April 6, 1941


On this Sunday, Craig Wood wins the 8th US Masters Golf, his first major title, 3 strokes ahead of runner-up Byron Nelson.

Across the Atlantic, the invasion of Yugoslavia (Operation 25) and Greece (Operation Marita) by the Axis powers starts on this day.

Closer to home, Joel takes most likely his first Kodachrome images in Red Rock Canyon near Mojave Desert and Death Valley. Red Rock Canyon is on the current S.R. 14, north of California City and Edwards AFB.

Red Rock Canyon Near Mojave Desert and Death Valley

It’s just a guess, but I believe Joel might have very well taken the next shot from this vantage point. There is no recorded information on the identity of the young man in the image.

Red Rock Canyon, At Sunday Service

225 Sunday outdoor service at Red Rock Canyon.

Marjorie Maggs

The last shot at Red Rock Canyon is a candid of Marjorie Maggs. She studied at UOP in 1942 and is mentioned in the Pacific Weekly, Friday, March 20, 1942.

I included a “modern” digital image, not by Joel, of Red Rock Canyon State park and it is pretty clear the first images were approximately taken from an outcropping at the left hand side of this panorama.

Red Rock Canyon State Park, California, courtesy California State Parks.

Next set of images are in a quite different venue.

West End Chemical Plant, Trona

The image above and following were taken at the West End Chemical Plant in what is now Trona. Part of the image at the right hand side is cropped out by Joel with tape on the back of the slide. “Something happened”, and we can still see part of the out-of-focus event. (In my experience, it’s most often the camera strap that waves in front of the lens, something similar happened in the first image, see top right corner.)

From, Wikipedia on Trona: “When John Searles arrived in the area in the 1860s, he didn’t find what he was looking for. Searles was after gold and silver and he had silver mines that were burned down by the Indians. What he found instead in the dry lake bed on the border of Death Valley was a white crystalline powder — borax. In 1873, Searles went into production, mining a chemical still used in industrial and commercial products even today. After his death in 1897, a rival company bought out Searles’ company and shut down production in Searles Lake.

In 1914, the American Trona Company established the company town of Trona, named for crystals of soda ash formed by the evaporation of chemical-rich water commonly found in the lake bed.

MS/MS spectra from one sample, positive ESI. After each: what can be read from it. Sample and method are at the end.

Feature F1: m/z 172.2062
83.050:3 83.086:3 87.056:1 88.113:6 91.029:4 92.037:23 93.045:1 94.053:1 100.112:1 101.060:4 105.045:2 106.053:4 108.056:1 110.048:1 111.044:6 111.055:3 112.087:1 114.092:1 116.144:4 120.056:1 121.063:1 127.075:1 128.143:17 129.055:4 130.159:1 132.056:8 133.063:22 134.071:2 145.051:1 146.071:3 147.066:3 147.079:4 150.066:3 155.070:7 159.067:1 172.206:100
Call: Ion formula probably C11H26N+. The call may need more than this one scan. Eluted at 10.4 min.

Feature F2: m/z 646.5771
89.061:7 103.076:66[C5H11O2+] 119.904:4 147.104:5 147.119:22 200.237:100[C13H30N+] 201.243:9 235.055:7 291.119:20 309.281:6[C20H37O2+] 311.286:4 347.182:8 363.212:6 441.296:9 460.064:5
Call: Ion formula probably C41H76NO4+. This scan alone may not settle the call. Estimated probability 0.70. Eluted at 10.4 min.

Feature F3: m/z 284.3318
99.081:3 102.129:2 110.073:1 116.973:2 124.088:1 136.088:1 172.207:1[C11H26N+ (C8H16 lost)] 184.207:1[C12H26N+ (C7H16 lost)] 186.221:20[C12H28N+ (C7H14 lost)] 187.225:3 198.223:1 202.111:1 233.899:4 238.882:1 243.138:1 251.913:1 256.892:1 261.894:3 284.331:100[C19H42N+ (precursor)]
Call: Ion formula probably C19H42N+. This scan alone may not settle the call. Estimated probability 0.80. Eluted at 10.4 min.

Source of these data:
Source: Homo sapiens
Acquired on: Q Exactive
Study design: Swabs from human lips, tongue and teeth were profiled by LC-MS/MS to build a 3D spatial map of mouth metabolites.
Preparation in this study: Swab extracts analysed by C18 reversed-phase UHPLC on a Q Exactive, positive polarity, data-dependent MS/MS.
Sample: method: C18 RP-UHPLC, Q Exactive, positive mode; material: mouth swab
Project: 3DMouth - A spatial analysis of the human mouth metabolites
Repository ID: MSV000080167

Barton Bawden examining borax crystals

Barton Bawden is identified, I suspect that all named people in this series, were friends of Joel at one point or another. Barton Bawden appears in the 1943 edition of Blue and White (Stockton, SJC)on page 21.

The desert town of Trona is still there although it more and more looks like a ghost town. Trona is in Searles Valley and can be reached through the S.R. 178, east of the S.R. 395

Next few images are all situated in Walker Pass. The latter is a mountain pass by Lake Isabella in the southern Sierra Nevada. The pass provides a route between the Kern RIver Valley and San Joaquin Valley on the west and the Mojave Desert on the east.

Walker Pass is equally on the current S.R. 178, west of the S.R. 395. In 1941 though these State Roads were most likely outliers of the U.S. 6 road system running east to west.

Joshua Trees around Walker Pass

Doris Guernsey is named in two following slides and I included a close-up as last image in case someone local in Stockton is related. I was not able to find relevant online information on Doris at this point in time.

Doris Guernsey in Walker Pass
Posing Doris Guernsey in Walker Pass
Doris Guernsey Close-Up.

Last Kodachrome slide is actually from April 7, 1941. Since it’s the only one, I’m including it here. There is plenty to cover on April 8.

Beavertail Cactus.

Through Joel’s photography career, we see him take images of plants. It’s obvious early on that plants and their colors do fascinate Joel.

Beavertail Cactus or Beavertail Prickly Pear (Opuntia Basilaris), is found in southwest USA, mostly in the Mojave and Colorado Deserts. (Also in northwest Mexico.) The magenta flowers bloom from spring to early summer, often in profusion. This cactus requires full sun, heat, and minimal water.

Cheers !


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